One of the Healer’s attendants brought him a plate of food, which he devoured silently. When he was finished eating, the attendant reappeared and took the plate away, all without speaking. The Healer still hadn’t emerged.

It was late when he finally did, and he looked haggard and unnerved as he settled himself next to Hunter. They had known each other for some time, the Healer having come to the seaport only a year after Hunter had returned from the border wars and settled into Wing Rider service off the coast. They had shared in more than one rescue effort and, while of different backgrounds and callings, were of similar persuasion regarding the foolishness of the world’s progress. Here, in an outback of the broader civilization that was designated the Four Lands, they had found they could escape a little of the madness.

“How is he?” Hunter Predd asked.

The Healer sighed. “Not good. He may live. If you can call it that. He’s lost his eyes and his tongue. Both were removed forcibly. Exposure and malnutrition have eroded his strength so severely he will probably never recover entirely. He came awake several times and tried to communicate, but couldn’t.”

“Maybe with time—”

“Time isn’t the problem,” the Healer interrupted, drawing his gaze and holding it. “He cannot speak or write. It isn’t just the damage to his tongue or his lack of strength. It is his mind. His mind is gone. Whatever he has been through has damaged him irreparably. I don’t think he knows where he is or even who he is.”

Hunter Predd looked off into the night. “Not even his name?”

“Not even that. I don’t think he remembers anything of what’s happened to him.”

The Wing Rider was silent a moment, thinking. “Will you keep him here for a while longer, care for him, watch over him? I want to look into this more closely.”

The Healer nodded. “Where will you start?”

“Arborlon, perhaps.”

A soft scrape of a boot brought him about sharply. An attendant appeared with hot tea and food for the Healer. He nodded to them without speaking and disappeared again. Hunter Predd stood, walked to the door to be certain they were alone, then reseated himself beside the Healer.

“Watch this damaged man closely, Dorne. No visitors. Nothing until you hear back from me.”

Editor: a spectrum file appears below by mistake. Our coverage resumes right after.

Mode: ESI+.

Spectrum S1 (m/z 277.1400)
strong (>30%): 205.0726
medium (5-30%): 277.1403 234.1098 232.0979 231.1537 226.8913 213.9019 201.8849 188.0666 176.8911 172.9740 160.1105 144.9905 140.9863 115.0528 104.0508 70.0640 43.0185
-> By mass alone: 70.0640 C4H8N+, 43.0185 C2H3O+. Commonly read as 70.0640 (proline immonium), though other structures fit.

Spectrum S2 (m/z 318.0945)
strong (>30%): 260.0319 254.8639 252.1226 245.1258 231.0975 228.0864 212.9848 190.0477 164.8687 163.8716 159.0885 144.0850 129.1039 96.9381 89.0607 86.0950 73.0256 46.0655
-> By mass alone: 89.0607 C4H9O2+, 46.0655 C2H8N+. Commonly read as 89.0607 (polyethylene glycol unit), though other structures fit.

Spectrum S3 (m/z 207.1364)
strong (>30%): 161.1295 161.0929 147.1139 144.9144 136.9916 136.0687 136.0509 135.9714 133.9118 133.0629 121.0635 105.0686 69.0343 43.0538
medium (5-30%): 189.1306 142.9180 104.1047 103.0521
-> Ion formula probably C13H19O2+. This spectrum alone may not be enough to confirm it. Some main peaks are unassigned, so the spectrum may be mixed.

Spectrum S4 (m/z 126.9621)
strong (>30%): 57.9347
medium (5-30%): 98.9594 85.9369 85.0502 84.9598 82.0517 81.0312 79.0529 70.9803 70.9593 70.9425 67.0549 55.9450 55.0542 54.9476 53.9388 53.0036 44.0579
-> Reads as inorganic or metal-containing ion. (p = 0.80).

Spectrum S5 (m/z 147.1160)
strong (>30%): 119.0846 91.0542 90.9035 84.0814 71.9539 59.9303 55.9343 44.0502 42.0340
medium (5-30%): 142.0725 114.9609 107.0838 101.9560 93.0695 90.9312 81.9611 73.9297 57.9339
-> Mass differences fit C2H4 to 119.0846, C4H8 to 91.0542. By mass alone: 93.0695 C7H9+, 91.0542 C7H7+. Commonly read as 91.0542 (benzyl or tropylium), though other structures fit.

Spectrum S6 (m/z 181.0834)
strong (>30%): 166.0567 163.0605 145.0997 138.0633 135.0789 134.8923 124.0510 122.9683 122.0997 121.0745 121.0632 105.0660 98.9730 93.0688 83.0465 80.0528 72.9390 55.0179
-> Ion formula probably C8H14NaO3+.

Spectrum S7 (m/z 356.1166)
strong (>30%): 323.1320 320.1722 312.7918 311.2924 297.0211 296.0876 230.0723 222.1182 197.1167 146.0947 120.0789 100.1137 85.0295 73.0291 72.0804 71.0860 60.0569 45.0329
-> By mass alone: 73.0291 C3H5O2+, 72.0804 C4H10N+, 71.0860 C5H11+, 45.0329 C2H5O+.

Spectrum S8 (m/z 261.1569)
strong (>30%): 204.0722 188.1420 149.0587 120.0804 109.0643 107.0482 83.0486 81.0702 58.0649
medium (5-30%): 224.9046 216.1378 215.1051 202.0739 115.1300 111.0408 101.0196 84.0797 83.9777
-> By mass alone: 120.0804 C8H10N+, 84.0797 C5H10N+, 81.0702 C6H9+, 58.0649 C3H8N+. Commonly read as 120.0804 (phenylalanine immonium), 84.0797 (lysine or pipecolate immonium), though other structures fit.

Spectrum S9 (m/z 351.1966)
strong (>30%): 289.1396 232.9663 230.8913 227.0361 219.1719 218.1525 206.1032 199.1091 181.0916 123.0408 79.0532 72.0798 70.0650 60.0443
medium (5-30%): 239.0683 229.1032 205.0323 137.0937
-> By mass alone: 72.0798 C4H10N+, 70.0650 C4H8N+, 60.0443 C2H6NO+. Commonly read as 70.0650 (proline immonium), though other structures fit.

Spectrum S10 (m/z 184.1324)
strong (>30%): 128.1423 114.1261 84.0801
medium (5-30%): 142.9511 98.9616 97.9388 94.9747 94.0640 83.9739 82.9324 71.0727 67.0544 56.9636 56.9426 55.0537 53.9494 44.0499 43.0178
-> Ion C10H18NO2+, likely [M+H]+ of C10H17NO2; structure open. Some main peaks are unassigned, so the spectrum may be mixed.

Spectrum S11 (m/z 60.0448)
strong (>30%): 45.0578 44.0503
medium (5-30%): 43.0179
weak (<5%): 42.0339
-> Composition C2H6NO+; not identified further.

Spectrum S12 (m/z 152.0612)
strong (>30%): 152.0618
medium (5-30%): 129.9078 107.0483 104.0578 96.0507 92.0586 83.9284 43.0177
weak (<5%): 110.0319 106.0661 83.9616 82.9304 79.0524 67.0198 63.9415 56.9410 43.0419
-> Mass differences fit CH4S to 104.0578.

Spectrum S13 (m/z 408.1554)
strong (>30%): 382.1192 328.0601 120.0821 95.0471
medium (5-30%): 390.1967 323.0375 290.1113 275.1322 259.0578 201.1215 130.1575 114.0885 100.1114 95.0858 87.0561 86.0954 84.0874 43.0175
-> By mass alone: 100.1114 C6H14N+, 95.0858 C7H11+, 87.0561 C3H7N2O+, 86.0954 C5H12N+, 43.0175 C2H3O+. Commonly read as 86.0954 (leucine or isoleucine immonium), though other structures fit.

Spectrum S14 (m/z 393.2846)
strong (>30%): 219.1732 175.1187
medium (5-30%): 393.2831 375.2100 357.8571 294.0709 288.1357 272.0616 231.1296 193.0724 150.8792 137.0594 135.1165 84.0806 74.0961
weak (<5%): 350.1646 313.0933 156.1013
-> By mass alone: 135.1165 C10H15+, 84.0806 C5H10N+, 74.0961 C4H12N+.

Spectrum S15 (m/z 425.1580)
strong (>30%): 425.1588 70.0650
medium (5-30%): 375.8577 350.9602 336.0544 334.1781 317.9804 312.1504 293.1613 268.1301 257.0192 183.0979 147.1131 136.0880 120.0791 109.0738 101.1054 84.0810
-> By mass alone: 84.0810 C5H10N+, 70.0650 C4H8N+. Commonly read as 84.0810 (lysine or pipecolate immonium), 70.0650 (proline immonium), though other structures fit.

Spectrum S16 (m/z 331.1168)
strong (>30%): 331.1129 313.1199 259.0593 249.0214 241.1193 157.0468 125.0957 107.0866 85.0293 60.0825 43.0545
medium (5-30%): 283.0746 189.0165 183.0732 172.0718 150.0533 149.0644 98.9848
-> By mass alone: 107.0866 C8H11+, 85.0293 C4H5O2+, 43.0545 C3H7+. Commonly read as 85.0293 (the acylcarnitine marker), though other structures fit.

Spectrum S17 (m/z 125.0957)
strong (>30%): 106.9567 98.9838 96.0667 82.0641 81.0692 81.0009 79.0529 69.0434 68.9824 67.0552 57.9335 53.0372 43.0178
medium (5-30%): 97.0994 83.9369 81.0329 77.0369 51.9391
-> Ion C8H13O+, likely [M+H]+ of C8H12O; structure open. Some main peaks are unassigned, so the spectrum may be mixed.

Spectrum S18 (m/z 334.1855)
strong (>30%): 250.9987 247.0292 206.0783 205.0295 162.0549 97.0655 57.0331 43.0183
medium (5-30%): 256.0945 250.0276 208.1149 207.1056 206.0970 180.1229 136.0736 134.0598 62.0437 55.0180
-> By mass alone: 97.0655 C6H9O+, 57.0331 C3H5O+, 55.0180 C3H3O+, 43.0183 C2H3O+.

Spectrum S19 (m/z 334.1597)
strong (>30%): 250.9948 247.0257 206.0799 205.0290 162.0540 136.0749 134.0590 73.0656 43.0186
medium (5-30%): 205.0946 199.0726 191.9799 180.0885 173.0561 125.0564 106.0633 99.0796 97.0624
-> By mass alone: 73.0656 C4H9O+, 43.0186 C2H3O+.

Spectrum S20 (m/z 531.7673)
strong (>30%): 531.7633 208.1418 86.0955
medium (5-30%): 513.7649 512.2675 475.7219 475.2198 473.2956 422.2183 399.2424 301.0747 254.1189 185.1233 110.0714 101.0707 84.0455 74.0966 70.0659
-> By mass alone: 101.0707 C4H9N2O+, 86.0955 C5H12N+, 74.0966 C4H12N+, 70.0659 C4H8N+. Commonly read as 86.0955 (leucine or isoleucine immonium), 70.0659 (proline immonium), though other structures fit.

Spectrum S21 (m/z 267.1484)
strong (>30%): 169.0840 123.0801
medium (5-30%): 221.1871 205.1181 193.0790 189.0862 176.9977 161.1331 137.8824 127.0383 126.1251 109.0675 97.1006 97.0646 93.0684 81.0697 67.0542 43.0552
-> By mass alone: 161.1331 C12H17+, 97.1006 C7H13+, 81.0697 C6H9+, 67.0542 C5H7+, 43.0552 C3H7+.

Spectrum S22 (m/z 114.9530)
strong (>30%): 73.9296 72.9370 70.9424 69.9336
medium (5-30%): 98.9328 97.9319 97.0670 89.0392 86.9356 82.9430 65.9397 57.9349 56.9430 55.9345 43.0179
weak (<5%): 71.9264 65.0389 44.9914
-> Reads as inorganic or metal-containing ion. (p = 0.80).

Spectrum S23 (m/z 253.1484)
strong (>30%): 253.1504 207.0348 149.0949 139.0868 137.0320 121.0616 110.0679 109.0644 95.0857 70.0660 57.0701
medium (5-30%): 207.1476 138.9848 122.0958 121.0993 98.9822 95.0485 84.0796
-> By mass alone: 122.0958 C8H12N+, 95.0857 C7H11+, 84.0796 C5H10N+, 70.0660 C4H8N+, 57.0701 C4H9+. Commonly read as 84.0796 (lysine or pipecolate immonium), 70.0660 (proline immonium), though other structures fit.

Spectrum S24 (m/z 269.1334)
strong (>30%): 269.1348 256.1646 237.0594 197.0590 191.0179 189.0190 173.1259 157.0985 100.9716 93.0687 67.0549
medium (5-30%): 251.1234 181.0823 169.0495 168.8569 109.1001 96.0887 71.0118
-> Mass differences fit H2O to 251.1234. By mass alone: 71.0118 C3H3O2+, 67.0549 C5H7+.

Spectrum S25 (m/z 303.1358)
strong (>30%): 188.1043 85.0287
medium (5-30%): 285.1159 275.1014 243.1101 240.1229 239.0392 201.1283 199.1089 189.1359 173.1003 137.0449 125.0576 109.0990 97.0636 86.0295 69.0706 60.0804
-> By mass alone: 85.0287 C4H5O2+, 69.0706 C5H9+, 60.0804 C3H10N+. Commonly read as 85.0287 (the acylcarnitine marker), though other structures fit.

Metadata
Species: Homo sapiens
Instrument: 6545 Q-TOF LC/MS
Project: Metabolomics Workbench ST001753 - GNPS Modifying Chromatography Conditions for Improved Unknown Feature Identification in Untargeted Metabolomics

The Healer sipped at his tea. “You know something about him that you’re not telling me, don’t you?”

“I suspect something. There’s a difference. But I need time to make certain. Can you give me that time?”

The Healer shrugged. “I can try. The man inside will have something to say about whether he will still be here when you return. He is very weak. You should move swiftly.”

Hunter Predd nodded. “As swift as Obsidian’s wings can fly,” he replied softly.

Behind him, in the near darkness of the open doorway, a shadow detached itself from behind a wall and moved silently away.

The attendant who had served dinner to the Wing Rider and the Healer waited until after midnight, when the people of Bracken Clell were mostly asleep, to slip from his rooms in the village into the surrounding forest. He moved quickly and without the benefit of light, knowing his path well from having traveled it many times before. He was a small, wizened man who had spent the whole of his life in the village and was seldom given a second glance. He lived alone and had few friends. He had served in the Healer’s household for better than thirteen years, a quiet, uncomplaining sort who lacked imagination but could be depended on. His qualities suited him well in his work as a Healer’s attendant, but even better as a spy.

He reached the cages he kept concealed in a darkened pen behind the old cabin in which he had been born. When his father and mother had died, possession had passed to him as the eldest male. It was a poor inheritance, and he had never accepted that it was all to which he was entitled. When the opportunity had been offered to him, he snatched at it eagerly. A few words overheard here and there, a face or a name recognized from tales told in taverns and ale houses, bits and pieces of information tossed his way by those rescued from the ocean and brought to the center to heal—they were all worth something to the right people.

And to one person in particular, make no mistake about it.